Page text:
Throughout your time in college, you are going to have to take a variety of classes within all disciplines, which means you are going to encounter many faculty members. Though it may be easy to coast through classes without having a conversation with your professors, you should make a point to connect with them. Each professor has a wide array of experiences that you may never know about. With this experience comes possible advice and mentorship to help you be successful – not only in school but also your future career. Developing a network of people who will support you through all aspects of your professional and personal life is irreplaceable.
Single-handedly, one of the best things I have done in college was find a mentor who had similar professional goals as I did. Tony Krystofik, who is the Director of the Fiore Talerico Center for Professional Selling, was willing to help me succeed in any situation. Eventually, he assisted me in securing a full-time job post-graduation. He has been able to help me navigate the tough landscape of college, and learn how to develop my skills to be the best professional in the future.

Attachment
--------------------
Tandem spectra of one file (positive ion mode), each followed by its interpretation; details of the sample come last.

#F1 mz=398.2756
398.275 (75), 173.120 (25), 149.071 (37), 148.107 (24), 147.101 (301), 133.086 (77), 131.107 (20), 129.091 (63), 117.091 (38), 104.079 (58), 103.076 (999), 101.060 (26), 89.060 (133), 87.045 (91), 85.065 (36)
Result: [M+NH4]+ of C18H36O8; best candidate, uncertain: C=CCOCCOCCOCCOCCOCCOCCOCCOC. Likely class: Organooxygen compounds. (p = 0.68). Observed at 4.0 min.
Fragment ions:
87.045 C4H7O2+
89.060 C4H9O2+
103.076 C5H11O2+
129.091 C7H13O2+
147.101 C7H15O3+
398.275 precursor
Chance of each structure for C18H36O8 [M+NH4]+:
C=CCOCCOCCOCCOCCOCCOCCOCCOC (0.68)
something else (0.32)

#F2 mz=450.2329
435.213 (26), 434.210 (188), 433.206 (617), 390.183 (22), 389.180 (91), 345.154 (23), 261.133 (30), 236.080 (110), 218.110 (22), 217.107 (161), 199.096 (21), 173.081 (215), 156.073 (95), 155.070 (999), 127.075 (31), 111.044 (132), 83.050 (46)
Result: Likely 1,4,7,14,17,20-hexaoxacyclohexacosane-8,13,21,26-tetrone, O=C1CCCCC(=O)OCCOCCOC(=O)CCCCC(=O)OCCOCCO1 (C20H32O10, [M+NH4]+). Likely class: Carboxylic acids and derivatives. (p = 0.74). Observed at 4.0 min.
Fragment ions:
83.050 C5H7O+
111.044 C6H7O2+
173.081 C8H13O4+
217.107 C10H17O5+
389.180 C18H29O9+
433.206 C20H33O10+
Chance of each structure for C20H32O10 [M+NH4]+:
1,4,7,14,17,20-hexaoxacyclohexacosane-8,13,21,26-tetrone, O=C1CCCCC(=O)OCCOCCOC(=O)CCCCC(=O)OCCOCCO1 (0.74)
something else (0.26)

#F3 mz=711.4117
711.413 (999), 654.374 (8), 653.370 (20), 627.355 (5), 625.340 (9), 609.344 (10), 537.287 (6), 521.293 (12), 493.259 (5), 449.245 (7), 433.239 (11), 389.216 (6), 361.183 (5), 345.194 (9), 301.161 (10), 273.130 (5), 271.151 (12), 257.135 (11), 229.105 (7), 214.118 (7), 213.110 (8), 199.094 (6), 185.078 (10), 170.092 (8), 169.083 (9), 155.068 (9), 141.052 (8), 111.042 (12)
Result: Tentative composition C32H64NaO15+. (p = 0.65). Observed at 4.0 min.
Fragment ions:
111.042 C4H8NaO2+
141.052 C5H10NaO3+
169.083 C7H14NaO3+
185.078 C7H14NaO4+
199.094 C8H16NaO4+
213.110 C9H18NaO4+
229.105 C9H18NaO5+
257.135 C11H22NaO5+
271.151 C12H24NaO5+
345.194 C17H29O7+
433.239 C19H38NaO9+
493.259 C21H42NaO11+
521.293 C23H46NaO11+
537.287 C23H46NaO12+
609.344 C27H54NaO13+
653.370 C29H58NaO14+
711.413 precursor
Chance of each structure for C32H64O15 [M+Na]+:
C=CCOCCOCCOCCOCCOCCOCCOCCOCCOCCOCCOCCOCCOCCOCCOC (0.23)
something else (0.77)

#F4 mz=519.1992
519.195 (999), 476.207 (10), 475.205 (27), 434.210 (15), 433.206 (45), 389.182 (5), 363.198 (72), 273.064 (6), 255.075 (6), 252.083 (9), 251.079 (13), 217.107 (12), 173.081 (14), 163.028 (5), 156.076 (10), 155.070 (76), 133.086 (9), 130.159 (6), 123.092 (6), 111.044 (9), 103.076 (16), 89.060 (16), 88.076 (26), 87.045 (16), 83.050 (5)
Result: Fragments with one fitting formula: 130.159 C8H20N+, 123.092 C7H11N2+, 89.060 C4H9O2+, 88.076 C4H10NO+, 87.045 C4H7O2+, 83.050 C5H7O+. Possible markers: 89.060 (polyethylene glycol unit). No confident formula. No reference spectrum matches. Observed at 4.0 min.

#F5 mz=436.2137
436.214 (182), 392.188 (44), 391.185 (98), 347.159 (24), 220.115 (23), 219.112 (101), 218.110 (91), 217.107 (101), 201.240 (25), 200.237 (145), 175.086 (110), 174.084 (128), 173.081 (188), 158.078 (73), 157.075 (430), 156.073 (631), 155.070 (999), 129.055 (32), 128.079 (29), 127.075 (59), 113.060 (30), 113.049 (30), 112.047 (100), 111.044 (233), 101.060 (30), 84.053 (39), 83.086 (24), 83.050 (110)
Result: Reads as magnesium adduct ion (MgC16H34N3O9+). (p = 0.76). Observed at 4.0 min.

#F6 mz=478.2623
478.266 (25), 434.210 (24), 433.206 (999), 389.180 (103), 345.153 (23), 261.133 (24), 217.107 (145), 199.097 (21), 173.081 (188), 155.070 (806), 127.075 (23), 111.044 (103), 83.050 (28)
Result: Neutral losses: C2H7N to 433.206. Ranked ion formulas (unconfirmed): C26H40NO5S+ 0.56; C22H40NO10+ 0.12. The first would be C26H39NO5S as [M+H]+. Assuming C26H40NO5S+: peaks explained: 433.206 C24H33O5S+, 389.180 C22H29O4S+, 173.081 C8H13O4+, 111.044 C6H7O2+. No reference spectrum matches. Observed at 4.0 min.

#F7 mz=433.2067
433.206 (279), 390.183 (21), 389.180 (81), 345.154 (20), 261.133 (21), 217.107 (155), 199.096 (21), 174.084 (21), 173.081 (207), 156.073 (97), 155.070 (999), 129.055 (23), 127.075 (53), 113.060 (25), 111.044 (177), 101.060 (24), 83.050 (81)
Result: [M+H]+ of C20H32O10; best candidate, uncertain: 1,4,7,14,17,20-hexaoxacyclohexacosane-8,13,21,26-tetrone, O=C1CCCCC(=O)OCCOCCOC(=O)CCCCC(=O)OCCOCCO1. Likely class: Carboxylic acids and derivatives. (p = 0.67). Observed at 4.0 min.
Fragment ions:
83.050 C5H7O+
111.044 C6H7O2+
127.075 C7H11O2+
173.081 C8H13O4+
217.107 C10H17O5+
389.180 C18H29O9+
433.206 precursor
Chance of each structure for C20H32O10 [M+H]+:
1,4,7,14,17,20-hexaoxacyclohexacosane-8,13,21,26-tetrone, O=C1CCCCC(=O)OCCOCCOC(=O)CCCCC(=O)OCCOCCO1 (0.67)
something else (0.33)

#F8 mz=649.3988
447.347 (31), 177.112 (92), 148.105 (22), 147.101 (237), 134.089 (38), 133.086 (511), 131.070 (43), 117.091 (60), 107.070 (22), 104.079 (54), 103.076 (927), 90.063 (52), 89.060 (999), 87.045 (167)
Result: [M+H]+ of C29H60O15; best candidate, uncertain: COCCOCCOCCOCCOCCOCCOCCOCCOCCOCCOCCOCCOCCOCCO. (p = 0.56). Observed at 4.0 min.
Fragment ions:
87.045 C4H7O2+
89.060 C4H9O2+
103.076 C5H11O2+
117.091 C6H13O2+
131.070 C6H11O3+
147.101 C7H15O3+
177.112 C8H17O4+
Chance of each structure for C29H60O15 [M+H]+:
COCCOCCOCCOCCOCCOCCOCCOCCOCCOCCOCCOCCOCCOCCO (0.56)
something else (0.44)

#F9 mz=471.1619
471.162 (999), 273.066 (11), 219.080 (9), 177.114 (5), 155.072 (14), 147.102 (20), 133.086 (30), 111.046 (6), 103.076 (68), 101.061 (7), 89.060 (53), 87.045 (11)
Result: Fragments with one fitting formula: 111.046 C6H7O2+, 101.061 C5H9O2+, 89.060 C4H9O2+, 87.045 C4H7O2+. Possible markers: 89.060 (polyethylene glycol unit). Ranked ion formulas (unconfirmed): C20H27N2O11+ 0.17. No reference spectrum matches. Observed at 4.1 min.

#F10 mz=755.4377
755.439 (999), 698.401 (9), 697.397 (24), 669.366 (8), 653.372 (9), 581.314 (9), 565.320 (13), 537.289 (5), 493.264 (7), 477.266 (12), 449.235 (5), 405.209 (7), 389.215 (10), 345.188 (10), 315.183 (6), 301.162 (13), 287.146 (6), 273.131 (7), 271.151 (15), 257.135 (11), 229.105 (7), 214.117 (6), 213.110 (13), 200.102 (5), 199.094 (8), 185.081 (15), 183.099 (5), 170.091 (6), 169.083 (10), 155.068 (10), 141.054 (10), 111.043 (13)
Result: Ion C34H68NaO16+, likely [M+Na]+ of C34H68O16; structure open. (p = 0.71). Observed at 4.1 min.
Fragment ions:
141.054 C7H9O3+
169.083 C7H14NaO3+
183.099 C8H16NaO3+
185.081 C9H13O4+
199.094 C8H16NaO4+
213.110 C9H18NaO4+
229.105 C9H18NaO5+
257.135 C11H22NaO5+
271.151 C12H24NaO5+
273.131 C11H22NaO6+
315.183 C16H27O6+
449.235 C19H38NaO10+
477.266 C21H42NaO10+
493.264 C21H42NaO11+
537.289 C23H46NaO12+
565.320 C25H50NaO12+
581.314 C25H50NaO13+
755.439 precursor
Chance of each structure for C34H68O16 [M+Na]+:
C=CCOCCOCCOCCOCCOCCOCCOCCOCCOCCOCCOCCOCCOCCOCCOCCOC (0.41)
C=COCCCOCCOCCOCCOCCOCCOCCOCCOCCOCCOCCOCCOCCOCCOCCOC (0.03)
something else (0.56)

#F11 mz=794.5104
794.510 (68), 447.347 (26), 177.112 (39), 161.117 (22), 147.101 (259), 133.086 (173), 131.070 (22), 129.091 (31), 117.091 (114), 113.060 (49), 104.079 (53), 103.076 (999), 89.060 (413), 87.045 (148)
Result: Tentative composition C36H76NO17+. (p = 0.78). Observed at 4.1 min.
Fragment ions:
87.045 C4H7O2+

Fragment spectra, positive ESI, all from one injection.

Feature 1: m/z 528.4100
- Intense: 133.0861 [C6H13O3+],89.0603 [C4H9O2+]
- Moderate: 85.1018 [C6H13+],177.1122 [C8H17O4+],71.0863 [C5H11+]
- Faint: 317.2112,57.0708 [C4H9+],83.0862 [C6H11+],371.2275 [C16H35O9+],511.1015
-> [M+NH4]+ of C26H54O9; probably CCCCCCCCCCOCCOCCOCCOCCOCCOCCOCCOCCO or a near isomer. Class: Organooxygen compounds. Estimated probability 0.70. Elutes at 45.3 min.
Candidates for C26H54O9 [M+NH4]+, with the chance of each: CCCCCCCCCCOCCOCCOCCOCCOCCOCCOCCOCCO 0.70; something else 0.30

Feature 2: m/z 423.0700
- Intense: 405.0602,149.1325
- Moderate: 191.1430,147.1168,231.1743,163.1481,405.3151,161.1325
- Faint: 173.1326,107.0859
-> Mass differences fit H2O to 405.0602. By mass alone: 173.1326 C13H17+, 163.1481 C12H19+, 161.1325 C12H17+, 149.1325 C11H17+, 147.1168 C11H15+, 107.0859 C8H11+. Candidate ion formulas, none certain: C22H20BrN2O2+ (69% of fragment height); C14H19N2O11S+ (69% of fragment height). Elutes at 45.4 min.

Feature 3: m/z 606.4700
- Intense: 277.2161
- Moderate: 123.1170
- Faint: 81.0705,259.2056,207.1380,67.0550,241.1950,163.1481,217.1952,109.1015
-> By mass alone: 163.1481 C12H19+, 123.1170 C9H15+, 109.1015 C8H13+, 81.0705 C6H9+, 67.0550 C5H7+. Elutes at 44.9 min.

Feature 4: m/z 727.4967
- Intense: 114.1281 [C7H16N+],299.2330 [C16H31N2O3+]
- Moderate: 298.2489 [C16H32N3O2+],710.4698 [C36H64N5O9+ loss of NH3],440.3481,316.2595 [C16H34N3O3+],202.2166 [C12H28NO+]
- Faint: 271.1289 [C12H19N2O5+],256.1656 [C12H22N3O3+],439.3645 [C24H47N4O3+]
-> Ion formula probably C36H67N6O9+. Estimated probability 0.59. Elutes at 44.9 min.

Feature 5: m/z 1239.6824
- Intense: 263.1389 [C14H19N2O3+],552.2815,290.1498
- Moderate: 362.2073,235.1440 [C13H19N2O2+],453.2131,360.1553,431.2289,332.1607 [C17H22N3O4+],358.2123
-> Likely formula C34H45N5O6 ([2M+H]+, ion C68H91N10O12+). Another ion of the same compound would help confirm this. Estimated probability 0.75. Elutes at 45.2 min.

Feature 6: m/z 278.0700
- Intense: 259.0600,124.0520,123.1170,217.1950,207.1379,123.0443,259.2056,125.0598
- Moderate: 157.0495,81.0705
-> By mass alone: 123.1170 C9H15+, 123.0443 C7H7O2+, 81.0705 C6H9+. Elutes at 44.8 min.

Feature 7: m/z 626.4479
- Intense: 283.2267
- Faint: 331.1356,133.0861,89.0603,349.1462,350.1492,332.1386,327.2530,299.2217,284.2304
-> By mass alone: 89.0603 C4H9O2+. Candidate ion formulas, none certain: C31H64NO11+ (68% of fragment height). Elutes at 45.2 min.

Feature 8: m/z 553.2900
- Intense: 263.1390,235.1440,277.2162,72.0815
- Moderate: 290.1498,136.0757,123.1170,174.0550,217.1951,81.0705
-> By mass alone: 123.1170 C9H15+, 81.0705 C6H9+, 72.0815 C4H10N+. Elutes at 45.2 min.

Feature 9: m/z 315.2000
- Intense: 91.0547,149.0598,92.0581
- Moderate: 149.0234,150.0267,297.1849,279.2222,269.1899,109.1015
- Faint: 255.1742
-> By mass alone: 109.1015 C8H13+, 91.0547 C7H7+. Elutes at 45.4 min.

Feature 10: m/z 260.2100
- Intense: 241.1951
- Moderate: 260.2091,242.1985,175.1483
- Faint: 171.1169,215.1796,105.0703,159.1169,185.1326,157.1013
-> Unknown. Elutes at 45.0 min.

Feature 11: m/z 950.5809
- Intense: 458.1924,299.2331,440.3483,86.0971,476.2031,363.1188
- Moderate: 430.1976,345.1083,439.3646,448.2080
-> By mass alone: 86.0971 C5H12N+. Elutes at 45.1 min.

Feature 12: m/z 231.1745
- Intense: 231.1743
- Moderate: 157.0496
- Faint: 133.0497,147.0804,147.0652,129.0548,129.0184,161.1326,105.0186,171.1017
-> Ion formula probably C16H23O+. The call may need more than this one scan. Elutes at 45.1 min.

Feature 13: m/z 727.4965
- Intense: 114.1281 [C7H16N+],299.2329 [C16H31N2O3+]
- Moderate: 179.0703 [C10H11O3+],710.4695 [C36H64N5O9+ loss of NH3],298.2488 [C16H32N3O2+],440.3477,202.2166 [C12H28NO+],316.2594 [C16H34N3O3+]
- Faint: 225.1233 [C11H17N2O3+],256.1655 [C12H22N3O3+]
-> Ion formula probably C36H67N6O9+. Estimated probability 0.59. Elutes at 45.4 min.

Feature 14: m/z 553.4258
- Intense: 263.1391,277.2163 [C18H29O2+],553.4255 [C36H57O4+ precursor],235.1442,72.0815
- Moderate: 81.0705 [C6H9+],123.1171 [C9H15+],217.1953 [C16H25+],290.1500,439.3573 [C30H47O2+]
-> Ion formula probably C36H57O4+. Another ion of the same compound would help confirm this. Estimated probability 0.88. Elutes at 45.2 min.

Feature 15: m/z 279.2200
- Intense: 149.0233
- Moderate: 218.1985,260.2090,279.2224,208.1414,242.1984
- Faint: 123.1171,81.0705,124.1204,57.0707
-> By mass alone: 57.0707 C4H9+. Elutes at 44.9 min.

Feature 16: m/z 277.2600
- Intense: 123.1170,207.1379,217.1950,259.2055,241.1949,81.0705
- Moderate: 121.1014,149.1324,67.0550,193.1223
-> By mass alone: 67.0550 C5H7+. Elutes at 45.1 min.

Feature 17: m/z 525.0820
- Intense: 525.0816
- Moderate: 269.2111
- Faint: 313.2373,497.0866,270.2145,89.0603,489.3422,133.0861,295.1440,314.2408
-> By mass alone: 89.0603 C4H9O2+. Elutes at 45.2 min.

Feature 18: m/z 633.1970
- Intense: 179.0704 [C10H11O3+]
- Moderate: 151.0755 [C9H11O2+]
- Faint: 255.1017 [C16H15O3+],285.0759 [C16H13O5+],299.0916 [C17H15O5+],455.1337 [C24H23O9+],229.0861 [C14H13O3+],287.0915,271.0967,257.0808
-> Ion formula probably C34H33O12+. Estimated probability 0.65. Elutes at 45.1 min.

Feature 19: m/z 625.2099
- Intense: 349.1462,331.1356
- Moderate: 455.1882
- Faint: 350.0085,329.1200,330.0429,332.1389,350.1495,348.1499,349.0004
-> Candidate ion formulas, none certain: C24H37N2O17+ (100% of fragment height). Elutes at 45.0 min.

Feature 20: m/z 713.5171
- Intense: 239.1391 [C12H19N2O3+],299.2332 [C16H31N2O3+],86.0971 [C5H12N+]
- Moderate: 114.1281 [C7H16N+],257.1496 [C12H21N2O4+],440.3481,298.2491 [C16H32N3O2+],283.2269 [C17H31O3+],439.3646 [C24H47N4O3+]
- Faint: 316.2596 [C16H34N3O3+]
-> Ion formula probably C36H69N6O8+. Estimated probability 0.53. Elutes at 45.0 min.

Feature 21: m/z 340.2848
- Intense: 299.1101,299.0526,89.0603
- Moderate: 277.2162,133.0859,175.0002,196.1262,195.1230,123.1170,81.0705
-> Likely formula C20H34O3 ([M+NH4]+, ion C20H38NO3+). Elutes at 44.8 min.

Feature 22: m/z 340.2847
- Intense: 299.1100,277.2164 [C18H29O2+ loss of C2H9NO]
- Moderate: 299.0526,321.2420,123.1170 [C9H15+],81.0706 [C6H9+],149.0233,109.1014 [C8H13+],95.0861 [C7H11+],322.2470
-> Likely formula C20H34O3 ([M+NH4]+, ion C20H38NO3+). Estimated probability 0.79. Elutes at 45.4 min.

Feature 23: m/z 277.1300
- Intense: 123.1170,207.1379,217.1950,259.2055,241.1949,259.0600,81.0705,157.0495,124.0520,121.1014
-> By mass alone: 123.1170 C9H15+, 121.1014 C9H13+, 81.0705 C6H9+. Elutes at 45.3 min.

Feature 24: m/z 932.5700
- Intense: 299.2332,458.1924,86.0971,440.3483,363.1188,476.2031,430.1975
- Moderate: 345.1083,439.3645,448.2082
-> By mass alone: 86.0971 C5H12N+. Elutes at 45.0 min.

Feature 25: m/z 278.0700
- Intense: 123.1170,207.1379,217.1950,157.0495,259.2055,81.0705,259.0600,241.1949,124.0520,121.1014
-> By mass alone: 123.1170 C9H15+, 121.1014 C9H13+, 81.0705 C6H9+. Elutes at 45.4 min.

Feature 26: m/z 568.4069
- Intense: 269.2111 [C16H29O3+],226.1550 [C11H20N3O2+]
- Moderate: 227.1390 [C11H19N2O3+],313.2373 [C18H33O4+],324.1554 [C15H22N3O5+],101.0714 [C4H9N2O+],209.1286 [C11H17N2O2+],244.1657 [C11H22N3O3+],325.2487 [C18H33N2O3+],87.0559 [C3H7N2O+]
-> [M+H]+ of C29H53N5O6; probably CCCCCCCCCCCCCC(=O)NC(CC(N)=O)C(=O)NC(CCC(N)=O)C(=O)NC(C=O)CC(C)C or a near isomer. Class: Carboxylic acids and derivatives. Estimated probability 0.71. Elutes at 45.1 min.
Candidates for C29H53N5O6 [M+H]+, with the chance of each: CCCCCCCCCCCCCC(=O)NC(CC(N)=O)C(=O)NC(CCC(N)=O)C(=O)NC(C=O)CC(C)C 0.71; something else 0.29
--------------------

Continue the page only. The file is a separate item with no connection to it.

As a sophomore, I changed my major to Chemical Engineering, while also being a part of the sales program. At this point, I was unsure of my major and was having a hard time. Tony allowed me to be a part of a sales competition that took place virtually at West Virginia University. After a month of training, I competed in this competition, and took 1st runner-up out of 50 competitors. With this accomplishment, I decided that the major I was in was not the right fit for me. Tony helped me talk through the different possibilities through sales, and I ultimately switched my major into business school. Without this experience, I am not sure where I would be or what my major would be, however, I am thankful for the experiences and the encouragement from many people around me.